Friday, May 27, 2016

Cell phones cause cancer...Uh?

UPDATE: The Wall Street Journal has published a more balanced (although not completely hysteria-free) article on the study.

Cancer from RF? Buckle your seatbelts folks because the roller coaster is just getting started. Like an early teaser trailer for an upcoming blockbuster movie, the first few details from a new study looking for a connection between radio waves and cancer were released this week. The headline screamed the sensational claim: “'Game-Changing' Study Links Cellphone Radiation to Cancer”. However, what the study actually found may be far from settled.

First, let me say I have a great interest in this topic. Not only am I an amateur radio operator who uses relatively high powered RF devices on a frequent basis, I also lost a close friend (and former boss) to brain cancer. Although he was just 37 when he died, he had already spent many years using early model cell phones and other equipment in the broadcast radio industry where he, no doubt, was exposed to much higher levels of RF than the average citizen.

Do I want there to be link between RF exposure and cancer? No, absolutely not. However, do I want to find a away to prevent the cruel decline and death that my friend and his family endured? Absolutely. Let's be absolute in both cases.

Let's take a look at the study's report and dig through some of the findings.

First, the report is NOT a complete report on the study. According to its authors, it only “presents partial findings” of the study and notes that analysis of the complete data is still being conducted. The
news that RF might cause cancer was just too exciting to wait for the complete report. And the person
who said it was a “game changer” and should prompt millions of dollars of more research into the topic, while used to work for the agency that conducted the study, he is now a scientist with the Environmental Defense Fund or EDF.  While the EDF is not the most liberal green group, it does seem to be the kind of organization that would hang its hat on such an explosive revelation.

The study was commissioned by the National Toxicology Program, a government agency that looks into the dangers of substances and devices, this time at the request of the U.S. Food and Drug Administration. The study was done on mice and rats which apparently is typical for toxicology testing.

The price tag for the study was close to $25 million, reportedly because they had to build special RF exposure chambers where that the rats lived to ensure they received a very measured amount of RF.

You can read the full details, but basically they exposed the rodents to RF for about 9 hours per day starting before they were born and going until they were about two years old. The report says the exposure appears to have caused a certain type of brain cancer and a specific type of heart tumor.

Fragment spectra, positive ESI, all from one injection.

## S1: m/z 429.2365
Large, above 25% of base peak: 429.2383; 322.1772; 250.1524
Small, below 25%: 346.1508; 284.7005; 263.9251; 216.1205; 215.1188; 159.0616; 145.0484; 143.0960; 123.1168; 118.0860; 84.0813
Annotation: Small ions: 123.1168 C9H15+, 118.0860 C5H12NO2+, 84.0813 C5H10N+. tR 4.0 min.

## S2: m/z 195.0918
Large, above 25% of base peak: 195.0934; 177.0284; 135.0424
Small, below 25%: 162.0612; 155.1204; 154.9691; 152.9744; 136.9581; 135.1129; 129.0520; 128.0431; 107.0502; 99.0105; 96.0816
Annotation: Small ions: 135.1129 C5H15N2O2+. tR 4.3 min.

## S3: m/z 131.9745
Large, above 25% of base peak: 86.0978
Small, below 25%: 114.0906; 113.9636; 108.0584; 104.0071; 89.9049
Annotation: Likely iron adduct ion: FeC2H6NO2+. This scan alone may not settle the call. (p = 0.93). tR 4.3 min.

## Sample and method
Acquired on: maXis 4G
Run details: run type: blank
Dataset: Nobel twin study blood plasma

For the average person, it seems to makes sense. Things that “radiate” invisibly cause cancer. Uranium, plutonium, X-ray machines, the Sun; they blast you with unseen radiation and eventually you get cancer. Scientists have long understood that those emit “ionizing” radiation where the particles are actually colliding with you at the atomic level and altering chemistry. But it doesn't apply to RF, which uses energy to create waves in a medium. Science has generally proven that the most energy can do is create heat. Thank you Mr. Microwave.

The study looked at groups of rats, divided by gender and exposed to RF at different levels. It had one group for each gender as a control. Each group had 90 rats which the authors said was nearly twice the number recommended for a solid statistical finding. Keep this in mind.

The “link” the study claims to have found was found only in male rats. But what is more interesting is there was NO cancer seen in the control group. That sounds even more convincing until you read that the historically, the control groups of these type of rats develop cancer about 2% of the time and sometimes as often as 8% of the time. The groups in this study each had 90 rats, so if you had four rats get cancer in the control group, you would still be within the normal range.

In the groups that saw the cancer cases, the actual number of rats that developed cancer was two or three in each group, still less than 4%. But since there were NO cases of cancer in the control group, the four percent appears to be a link to RF!

The best part of the report was in the comments sections. Like all good research, this one was peer-reviewed and couple of scientists who reviewed the report actually brought up the issue of the historical cancer rates saying they thought the study was “underpowered”. That's scientist talk for, “too small of a study.” The authors try to argue this away although they admit it could be problem. But when you've just spent $25 of tax-payers money, never let pesky details get in the way of a great story.

One other interesting finding in the study is that the rats in who were exposed to RF lived longer then that the control group. Yeah, that's right. More of the tats exposed to RF survived the entire length of study than the rats in the control group. (You'll never see the headline, “Use cellphones and live longer!”) The authors did little more than to say they were puzzled by this.

One reviewer did note, however, that perhaps some of the control group rats would have gotten cancer if they had simply lived as long as the ones exposed to RF. Another scientist went one step further, playing a “what if” game with the findings by pretending that one or two of the control rats had developed cancer, something that is entirely within the statistical expectation when dealing with this type of rats. At that point the entire cellphone-cancer link evaporates and we've spent $25 million on nothing.

Here's the orignal story:

Here's the study’s report: